The January 2009 issue of Python Magazine is available for download
This month’s cover feature is Creating a Collection Manager with
Elixir, by Gaëtan de Menten. You have heard about SQLAlchemy, but never
found the time to actually try it? Or maybe you have heard about the
add-on to SQLAlchemy called Elixir, but don’t really know what it is
useful for. Here is your chance to see them in action.
JC Cruz continues his series of articles on using Python to create
applications for Mac OS X. In the last article, you learned how to edit
data with the NSTableView. This month, in Table Drag and Drop with
PyObjC, you will learn the mechanics behind drag-and-drop and how to
support it in a table.
If you’ve ever done extensive development in Django, you’ll know the
issues involved with changing schemas. In Django Migrations with
South, Andrew Godwin introduces South, a migrations library for Django,
and shows how it helps to solve many of the problems you face as your
Django project matures.
This month we are co-publishing a special-guest column by Ivo Jansch,
a regular contributor to our sister publication php|architect.
Requirements Gathering in the Enterprise is a look at the processes
used in large enterprise software development.
Jesse Noller reflects on the new challenges of test engineering in the
software world in his column, And Now For Something Completely
Different: The Changing Face of Test Engineering.
Interacting with the file system can often be a frustrating test for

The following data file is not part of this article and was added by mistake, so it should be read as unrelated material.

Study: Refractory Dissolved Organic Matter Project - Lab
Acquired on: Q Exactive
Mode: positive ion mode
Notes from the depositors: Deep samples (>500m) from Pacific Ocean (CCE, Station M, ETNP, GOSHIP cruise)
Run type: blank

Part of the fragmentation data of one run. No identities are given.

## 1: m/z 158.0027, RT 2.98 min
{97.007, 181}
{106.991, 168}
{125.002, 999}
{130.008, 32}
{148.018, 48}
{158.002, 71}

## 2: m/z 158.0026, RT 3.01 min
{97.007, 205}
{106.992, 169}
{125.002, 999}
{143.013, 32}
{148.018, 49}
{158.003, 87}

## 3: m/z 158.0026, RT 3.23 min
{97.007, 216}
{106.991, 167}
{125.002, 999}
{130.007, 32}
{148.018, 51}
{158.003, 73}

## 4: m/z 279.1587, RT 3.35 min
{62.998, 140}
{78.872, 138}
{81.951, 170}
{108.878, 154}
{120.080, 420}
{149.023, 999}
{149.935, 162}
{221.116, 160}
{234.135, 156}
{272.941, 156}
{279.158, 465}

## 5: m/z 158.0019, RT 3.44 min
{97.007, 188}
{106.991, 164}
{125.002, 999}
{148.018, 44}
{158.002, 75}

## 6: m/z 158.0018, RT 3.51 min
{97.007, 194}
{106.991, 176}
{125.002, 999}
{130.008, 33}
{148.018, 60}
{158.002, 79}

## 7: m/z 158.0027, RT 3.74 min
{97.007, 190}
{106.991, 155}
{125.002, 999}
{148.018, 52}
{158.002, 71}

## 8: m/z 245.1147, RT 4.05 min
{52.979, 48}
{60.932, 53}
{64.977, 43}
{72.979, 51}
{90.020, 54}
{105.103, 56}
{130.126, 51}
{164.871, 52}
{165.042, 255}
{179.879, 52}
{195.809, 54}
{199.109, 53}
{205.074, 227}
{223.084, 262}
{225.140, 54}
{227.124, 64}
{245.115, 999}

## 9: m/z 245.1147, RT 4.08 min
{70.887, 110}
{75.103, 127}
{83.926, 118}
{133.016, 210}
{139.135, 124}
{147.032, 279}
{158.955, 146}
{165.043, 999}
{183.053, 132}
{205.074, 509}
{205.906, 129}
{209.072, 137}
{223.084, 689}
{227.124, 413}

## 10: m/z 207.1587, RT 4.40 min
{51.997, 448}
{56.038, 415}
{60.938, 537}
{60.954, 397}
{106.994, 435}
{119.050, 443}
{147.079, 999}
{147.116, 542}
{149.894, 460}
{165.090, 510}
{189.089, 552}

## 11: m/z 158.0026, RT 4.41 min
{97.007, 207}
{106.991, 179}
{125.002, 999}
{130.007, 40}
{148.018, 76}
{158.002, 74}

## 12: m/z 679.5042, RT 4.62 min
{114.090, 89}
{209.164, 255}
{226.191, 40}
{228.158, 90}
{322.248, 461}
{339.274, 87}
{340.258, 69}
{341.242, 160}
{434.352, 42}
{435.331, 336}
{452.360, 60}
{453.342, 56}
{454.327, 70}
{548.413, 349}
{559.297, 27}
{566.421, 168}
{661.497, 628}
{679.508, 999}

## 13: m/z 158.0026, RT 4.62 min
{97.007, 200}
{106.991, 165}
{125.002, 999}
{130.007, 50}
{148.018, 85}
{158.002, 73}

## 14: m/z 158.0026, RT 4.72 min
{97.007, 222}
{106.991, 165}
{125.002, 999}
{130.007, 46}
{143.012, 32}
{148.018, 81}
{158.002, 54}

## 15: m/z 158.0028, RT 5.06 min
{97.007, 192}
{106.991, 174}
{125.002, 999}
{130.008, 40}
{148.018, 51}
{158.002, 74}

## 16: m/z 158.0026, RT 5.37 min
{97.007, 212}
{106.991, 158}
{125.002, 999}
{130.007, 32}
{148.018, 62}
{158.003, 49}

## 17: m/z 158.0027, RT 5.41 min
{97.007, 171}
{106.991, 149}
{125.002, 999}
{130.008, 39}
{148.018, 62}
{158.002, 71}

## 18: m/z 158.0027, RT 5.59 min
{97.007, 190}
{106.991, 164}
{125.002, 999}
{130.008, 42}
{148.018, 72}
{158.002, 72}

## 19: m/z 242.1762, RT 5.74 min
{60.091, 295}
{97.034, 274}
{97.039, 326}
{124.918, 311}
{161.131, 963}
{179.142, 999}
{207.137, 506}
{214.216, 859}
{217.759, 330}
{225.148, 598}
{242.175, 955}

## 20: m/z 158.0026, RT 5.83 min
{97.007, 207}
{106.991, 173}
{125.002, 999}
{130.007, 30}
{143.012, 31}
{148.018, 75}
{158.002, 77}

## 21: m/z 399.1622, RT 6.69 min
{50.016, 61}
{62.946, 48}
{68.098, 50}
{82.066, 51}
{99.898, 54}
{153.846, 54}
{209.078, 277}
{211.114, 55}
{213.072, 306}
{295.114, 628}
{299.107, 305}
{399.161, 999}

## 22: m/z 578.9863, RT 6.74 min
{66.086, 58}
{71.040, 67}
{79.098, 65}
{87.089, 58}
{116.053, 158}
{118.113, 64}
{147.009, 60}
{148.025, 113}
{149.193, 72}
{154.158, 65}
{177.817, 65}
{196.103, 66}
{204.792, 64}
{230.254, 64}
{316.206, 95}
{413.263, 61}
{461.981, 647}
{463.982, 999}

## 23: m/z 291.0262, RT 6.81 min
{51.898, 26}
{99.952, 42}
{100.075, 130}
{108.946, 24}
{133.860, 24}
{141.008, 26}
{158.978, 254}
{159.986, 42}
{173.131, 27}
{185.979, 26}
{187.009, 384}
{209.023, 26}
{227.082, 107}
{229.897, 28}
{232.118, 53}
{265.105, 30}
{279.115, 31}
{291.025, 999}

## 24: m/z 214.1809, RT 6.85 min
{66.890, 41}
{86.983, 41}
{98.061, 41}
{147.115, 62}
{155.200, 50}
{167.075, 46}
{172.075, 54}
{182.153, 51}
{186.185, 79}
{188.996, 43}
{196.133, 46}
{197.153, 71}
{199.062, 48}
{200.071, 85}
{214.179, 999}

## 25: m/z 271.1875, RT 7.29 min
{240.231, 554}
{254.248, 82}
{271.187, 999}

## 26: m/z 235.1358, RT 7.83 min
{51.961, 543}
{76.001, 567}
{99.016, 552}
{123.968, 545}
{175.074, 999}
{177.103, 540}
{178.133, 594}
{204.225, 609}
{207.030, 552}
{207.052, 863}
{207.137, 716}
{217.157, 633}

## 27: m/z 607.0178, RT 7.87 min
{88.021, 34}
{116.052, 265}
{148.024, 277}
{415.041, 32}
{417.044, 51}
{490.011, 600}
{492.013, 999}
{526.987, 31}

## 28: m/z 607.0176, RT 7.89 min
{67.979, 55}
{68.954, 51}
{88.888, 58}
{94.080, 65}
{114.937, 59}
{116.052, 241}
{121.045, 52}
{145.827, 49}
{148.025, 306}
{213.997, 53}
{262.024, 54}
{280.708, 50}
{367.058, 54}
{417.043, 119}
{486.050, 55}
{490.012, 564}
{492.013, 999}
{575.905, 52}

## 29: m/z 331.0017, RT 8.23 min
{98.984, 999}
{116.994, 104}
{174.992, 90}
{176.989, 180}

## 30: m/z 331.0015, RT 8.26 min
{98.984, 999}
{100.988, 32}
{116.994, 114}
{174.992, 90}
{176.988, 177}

new programmers. This month Mark Mruss introduces the os module and some
of the more helpful functions it contains to help ease some of that
frustration in Welcome to Python: Working with Files and Directories.
Beginning this month, we are proud to present the column, Ask the
Pragmatic Testers, written by Titus Brown and Grig Gheorghiu. Both
Titus and Grig have a wealth of development experience, and we’re
excited to add them as regular contributors to the magazine. Many people
think that automated testing is about making sure your software works
right. They’re not wrong, but in Why test? It’s about complexity.
Titus and Grig remind us that there are deeper benefits – in
particular, managing the complexity of the build and development
This month Steve Holden ponders on the Zen of Python, sometimes with
less relevance that might be expected.
And in What does Python 3.0 mean for you?, I talk about the
reactions to the long-awaited release of Python 3.0, that came on
December 3, 2008. This is a big step forward in the evolution of Python,
as it provides an opportunity for the core developers to introduce
backwards-incompatible changes to the language and libraries and break
free of some past design decisions that have been deemed misguided or